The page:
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I have a text file with thousands of lines of data like the following:


... and the list keeps going (thousands of lines just like that).

I figured out how to separate this data into usable tokens using FileReader and Scanner but this method is far too slow.

I created the following delimeter: src.useDelimiter(",|\n");

and then used the scanner class nextDouble() to get each piece of data.

I have done a lot of research and it looks like the solution is to use a MappedByteBuffer to place the data into memory and access it there. The problem is I don't know how to use MappedByteBuffer to separate this data into usable tokens.

I found this site: http://javarevisited.blogspot.com/2012/01/memorymapped-file-and-io-in-java.html - which helps me to map the file into memory and it explains how to read the file but it looks like the data is returned as a byte or perhaps in binary form? The file I am trying to access is ascii and I need to be able to read the data as ascii as well. Can anyone explain how to do that? Is there a way to scan a file mapped into memory in the same way that I have done using scanner with the previous FileReader method? Or is there another method that would be faster? My current method takes nearly 800x the amount of time that it should take.

I know some may say I am trying to reinvent the wheel but this is for academic purposes and thus, I am not allowed to use external libraries.

Thank you!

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Do you need to keep all the data in memory or just read it line per line. –  Elmer May 9 '13 at 20:12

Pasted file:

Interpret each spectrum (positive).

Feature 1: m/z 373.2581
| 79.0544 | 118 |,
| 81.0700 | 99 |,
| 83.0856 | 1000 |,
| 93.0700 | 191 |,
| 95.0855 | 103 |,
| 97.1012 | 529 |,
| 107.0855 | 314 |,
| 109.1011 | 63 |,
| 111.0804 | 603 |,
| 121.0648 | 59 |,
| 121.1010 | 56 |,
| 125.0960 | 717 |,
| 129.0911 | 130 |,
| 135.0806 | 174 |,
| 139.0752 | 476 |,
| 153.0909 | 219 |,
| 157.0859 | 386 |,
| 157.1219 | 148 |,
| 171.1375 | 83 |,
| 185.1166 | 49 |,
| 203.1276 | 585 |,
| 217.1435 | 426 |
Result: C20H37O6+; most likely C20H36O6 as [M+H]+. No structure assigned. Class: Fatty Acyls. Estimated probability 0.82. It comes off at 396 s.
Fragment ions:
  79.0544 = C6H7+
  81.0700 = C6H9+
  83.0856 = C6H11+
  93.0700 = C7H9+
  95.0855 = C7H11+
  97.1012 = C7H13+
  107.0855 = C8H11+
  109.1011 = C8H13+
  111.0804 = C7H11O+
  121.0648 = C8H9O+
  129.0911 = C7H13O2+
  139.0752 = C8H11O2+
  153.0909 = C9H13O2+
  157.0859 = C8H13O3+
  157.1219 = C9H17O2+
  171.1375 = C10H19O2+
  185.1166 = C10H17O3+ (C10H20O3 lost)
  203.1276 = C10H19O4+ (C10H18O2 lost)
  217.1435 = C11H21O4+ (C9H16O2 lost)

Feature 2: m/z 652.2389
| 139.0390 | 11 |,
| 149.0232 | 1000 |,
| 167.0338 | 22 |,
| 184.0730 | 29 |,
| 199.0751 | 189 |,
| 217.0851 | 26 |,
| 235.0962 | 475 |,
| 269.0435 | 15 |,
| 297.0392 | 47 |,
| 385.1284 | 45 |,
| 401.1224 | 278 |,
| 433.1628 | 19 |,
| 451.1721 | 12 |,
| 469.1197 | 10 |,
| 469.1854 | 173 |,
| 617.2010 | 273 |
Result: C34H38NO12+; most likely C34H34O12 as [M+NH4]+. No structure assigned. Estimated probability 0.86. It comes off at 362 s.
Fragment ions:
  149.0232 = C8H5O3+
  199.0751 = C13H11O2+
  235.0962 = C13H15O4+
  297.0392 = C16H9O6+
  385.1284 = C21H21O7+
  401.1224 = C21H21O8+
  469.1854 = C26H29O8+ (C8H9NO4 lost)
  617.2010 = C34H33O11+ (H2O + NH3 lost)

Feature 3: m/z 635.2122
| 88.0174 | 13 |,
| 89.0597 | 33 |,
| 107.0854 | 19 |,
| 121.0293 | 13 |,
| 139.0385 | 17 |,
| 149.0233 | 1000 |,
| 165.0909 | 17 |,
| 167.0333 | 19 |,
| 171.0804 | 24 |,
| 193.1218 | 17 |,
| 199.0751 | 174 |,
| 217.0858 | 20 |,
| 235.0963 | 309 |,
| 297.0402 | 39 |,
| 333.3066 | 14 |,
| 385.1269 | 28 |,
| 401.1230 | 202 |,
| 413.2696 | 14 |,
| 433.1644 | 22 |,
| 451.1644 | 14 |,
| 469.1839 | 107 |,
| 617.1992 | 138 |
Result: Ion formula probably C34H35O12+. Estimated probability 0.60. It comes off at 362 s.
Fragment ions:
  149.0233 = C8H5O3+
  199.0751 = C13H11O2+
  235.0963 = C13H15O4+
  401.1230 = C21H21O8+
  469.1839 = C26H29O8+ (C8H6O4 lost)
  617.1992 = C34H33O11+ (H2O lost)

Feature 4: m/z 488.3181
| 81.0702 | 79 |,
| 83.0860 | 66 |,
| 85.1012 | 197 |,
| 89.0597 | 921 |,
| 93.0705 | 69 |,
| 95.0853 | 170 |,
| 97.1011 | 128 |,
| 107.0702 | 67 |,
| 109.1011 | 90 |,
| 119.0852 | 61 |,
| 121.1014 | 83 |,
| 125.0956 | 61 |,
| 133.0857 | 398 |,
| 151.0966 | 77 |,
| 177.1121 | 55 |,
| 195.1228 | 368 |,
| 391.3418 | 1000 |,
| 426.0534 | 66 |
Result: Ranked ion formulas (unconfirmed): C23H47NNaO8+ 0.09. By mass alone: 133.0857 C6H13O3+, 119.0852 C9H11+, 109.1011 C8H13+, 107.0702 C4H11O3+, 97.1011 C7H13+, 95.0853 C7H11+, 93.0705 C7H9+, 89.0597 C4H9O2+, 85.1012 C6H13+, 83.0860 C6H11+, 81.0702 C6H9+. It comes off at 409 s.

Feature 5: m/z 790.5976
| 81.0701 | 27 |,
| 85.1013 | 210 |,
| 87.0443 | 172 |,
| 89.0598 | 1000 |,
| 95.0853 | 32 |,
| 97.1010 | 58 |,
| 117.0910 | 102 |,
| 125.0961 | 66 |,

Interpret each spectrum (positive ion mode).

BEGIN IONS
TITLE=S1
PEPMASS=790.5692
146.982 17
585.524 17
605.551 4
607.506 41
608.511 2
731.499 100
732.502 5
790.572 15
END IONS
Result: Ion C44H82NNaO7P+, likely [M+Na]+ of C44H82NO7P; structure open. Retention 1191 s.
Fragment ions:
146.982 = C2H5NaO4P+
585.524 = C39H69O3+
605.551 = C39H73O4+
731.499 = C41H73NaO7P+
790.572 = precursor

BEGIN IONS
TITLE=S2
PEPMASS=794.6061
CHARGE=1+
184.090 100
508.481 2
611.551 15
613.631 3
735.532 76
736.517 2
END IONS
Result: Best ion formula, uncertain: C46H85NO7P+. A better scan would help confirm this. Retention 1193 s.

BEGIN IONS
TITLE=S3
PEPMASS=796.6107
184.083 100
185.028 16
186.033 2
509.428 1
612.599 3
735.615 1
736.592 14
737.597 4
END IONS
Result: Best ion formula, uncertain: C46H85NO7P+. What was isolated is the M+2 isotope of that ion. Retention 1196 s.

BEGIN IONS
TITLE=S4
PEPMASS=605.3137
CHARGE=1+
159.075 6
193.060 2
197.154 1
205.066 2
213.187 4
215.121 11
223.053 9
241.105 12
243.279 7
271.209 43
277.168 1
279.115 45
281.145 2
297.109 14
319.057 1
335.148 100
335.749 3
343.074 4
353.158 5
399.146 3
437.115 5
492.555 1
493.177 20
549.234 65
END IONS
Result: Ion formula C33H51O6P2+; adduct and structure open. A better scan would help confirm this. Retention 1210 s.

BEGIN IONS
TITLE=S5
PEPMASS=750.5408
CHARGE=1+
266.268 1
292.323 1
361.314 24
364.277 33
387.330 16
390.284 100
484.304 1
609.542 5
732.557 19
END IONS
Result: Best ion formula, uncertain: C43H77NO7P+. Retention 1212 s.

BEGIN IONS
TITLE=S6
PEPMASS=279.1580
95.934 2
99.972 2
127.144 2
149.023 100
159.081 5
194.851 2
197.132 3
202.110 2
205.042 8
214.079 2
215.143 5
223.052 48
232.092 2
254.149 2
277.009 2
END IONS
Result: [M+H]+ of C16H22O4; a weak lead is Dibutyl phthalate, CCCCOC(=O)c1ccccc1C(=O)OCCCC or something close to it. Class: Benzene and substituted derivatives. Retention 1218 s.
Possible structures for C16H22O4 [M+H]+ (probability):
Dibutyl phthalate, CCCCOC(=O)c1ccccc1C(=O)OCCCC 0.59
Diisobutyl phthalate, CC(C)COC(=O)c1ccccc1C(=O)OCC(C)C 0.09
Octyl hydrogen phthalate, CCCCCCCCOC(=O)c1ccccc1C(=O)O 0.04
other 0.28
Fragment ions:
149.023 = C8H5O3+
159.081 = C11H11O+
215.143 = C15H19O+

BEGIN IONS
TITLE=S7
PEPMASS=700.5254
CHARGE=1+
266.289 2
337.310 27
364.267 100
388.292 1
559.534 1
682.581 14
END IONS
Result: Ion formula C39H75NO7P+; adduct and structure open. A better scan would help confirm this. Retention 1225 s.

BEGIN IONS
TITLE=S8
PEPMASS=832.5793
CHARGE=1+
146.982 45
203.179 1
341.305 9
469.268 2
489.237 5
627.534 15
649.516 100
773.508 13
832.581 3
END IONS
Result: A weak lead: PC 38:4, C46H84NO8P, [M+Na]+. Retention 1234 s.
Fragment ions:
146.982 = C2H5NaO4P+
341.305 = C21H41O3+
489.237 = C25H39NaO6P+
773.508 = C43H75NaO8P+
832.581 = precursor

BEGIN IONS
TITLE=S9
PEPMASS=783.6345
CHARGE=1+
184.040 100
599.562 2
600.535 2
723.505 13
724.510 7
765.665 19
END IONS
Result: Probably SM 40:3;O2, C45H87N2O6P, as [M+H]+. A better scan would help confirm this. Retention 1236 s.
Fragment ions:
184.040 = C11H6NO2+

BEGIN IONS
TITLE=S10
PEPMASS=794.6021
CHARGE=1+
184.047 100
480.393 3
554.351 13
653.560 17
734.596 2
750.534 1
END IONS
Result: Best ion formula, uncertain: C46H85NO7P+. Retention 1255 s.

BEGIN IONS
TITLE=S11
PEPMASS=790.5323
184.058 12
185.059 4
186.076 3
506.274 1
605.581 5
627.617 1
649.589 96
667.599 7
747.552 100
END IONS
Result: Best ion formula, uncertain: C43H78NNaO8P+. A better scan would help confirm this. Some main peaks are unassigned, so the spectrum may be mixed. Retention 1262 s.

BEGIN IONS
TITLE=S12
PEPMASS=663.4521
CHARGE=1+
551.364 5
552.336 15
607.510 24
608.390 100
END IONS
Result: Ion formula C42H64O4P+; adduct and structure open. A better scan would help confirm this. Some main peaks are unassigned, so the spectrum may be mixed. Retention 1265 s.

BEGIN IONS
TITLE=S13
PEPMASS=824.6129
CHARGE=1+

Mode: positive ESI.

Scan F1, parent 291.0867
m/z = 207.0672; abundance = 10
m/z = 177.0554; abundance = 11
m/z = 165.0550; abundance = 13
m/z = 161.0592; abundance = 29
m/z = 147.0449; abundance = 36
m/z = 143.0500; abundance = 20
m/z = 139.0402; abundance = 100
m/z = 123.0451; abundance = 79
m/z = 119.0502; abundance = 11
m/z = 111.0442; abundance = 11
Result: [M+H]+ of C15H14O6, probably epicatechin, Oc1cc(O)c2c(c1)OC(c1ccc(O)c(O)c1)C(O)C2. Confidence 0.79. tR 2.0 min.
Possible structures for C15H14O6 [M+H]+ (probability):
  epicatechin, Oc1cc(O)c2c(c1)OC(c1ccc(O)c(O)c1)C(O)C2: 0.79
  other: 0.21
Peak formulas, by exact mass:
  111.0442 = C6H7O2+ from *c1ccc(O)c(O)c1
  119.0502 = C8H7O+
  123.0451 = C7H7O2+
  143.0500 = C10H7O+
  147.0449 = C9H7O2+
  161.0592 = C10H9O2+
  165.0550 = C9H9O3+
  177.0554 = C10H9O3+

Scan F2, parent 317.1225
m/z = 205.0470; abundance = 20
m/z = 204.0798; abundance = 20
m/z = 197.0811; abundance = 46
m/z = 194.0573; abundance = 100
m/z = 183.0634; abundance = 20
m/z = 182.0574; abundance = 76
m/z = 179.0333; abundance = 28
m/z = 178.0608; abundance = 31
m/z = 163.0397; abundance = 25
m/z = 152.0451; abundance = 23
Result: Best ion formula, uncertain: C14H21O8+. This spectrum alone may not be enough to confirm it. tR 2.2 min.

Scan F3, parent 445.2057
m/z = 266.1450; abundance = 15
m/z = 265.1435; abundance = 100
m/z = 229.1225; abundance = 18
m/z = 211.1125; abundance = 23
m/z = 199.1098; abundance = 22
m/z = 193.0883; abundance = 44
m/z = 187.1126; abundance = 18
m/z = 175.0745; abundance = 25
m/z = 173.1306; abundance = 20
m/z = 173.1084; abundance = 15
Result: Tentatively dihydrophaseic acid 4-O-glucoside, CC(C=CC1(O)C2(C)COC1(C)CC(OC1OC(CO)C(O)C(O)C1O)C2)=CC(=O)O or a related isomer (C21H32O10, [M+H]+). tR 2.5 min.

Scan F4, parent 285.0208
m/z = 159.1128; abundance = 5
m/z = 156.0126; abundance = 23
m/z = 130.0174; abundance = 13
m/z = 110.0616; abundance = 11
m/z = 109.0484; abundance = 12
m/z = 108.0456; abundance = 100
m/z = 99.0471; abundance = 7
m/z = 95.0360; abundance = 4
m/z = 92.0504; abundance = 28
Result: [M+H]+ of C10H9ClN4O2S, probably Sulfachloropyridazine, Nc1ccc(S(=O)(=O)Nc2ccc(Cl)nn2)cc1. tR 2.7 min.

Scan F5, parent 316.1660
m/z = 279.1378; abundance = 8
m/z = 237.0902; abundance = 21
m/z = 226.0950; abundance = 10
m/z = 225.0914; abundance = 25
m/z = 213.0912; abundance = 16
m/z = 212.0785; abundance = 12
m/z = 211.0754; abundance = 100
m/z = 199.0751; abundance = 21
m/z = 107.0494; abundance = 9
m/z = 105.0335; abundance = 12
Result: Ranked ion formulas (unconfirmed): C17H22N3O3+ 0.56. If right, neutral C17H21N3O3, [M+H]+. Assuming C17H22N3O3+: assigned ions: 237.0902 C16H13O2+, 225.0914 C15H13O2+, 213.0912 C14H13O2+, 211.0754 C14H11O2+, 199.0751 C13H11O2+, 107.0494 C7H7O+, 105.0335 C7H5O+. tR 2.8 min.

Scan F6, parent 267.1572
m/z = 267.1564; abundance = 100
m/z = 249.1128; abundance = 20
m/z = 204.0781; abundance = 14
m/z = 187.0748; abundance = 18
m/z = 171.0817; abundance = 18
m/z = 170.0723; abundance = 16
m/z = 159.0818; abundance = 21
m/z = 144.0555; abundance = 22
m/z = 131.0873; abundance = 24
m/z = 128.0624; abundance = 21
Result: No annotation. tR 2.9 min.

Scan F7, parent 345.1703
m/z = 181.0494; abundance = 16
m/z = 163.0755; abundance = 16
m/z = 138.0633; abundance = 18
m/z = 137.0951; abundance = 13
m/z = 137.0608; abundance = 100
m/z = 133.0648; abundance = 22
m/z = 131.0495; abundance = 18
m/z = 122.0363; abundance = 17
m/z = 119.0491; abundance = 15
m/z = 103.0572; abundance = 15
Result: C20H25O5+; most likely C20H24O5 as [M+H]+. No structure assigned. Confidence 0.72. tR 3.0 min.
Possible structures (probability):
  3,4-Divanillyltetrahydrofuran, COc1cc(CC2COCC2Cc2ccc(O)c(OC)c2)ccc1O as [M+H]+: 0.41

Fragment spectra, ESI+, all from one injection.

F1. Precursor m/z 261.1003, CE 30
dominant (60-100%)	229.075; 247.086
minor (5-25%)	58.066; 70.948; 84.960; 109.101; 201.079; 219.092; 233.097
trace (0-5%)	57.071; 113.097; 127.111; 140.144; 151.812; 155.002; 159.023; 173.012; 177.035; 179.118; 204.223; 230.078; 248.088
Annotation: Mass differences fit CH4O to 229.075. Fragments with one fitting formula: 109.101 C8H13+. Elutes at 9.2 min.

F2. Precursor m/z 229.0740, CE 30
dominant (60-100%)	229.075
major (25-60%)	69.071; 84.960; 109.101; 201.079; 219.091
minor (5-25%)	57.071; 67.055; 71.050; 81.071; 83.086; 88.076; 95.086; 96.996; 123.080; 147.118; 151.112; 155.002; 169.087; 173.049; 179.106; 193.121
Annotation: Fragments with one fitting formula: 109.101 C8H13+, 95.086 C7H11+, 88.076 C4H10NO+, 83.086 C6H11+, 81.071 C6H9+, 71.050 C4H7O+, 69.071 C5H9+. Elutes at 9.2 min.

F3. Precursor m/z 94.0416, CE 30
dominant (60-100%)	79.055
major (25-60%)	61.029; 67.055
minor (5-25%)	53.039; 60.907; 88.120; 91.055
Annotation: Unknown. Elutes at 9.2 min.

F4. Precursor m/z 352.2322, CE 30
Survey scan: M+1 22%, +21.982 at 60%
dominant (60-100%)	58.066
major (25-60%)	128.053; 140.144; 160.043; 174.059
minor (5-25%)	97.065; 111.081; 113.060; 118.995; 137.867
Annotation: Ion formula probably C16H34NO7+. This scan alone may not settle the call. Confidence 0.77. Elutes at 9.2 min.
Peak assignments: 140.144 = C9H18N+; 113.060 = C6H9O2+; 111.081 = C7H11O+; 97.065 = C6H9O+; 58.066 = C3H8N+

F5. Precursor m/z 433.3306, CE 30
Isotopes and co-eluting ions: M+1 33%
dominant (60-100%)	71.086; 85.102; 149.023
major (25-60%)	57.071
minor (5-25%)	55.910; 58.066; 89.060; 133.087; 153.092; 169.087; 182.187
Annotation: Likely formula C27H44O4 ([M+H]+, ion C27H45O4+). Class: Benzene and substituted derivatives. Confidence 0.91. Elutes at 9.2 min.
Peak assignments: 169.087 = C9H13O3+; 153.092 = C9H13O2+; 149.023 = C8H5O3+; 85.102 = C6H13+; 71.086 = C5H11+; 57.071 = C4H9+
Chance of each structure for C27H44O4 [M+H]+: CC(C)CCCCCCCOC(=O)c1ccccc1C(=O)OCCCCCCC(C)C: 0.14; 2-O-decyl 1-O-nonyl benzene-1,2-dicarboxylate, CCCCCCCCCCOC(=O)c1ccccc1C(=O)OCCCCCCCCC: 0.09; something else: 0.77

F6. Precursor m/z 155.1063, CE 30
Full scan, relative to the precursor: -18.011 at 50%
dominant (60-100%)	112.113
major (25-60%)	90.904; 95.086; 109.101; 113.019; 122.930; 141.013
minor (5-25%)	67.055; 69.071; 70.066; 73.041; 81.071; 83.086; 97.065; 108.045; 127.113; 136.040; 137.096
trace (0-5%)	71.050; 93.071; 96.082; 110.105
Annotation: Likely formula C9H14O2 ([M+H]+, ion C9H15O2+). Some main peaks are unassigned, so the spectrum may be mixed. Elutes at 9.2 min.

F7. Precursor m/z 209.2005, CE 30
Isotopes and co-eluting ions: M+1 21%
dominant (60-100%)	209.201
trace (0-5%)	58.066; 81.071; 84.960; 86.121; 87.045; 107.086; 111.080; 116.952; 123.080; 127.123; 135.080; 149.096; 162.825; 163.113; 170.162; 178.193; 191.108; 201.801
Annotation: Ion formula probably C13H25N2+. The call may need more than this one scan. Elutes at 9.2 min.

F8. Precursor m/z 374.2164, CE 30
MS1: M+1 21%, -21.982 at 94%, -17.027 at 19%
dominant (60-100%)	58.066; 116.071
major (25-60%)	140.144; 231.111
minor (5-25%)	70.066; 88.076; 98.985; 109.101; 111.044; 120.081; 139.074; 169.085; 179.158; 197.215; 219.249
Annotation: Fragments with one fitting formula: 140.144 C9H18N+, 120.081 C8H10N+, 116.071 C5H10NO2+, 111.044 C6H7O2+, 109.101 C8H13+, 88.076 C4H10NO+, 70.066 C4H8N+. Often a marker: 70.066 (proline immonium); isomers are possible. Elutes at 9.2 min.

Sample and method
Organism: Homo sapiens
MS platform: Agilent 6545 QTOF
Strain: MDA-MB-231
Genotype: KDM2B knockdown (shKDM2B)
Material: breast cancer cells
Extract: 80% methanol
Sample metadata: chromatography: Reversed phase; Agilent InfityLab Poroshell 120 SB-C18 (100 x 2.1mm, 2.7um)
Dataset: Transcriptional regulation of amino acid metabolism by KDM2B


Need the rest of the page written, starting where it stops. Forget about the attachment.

I need to read it line per line to query the data. Currently this process takes about 40 seconds to process nearly a million lines of data, but I need this done faster. If I could do it in less than a second that would be great. –  etho201 May 9 '13 at 20:15
I would suggest doing a single pass on the data on initialization and storing it on an appropriate structure in memory. Then the access to the data will be fast and you won't need to be concerned about the speed at which you can read. –  Elmer May 9 '13 at 20:18
This sounds like a good solution. I don't have any experience doing this though. How can I get this data into memory and stored into a structure containing doubles? –  etho201 May 9 '13 at 20:22
See if wrapping your FileReader in a BufferedReader improves performance. –  dnault May 9 '13 at 21:12

2 Answers 2

up vote 0 down vote accepted

To get the data loaded into memory you can use the Scanner in the same way you did earlier, then store each row on a list like the following.

List<Pair> data = new ArrayList<Pair>();

Where Pair is defined as

class Pair {

  private final double first;
  private final double second;

  public Pair(double first, double second) {
    this.first = first;
    this.second = second;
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I'm trying to implement this structure but I can't figure out how to assign data to this structure. I tried: data.add(double, double) but that doesn't work. I tried creating a set method within the Pair class but it won't let me since "first" and "second" are declared as "final". I know I could change this but I do want them to be final values. So how do I add an item to this list? –  etho201 May 12 '13 at 5:06
Answer can be found here: stackoverflow.com/questions/16504569/… –  etho201 May 12 '13 at 6:16
This still takes the 40 seconds to load all of this into memory, but once it's there I can run subsequent searches on this data much faster. Before it would take 40 seconds for each search. Thank you for this suggestion! Is there any way to load this into memory faster? –  etho201 May 12 '13 at 6:54
At this point, if all you are doing is reading fron the file into the data structure, the speed will depend mostly on the size of your data file and the speed of your storage devices. –  Elmer May 12 '13 at 19:33

MappedByteBuffer is a subclass of ByteBuffer on which you can call asCharBuffer. That returns a CharBuffer which implements Readable, which can then be supplied to Scanner.

That way you can use Scanner on the file via MappedByteBuffer. Whether that makes it perform any faster I don't know.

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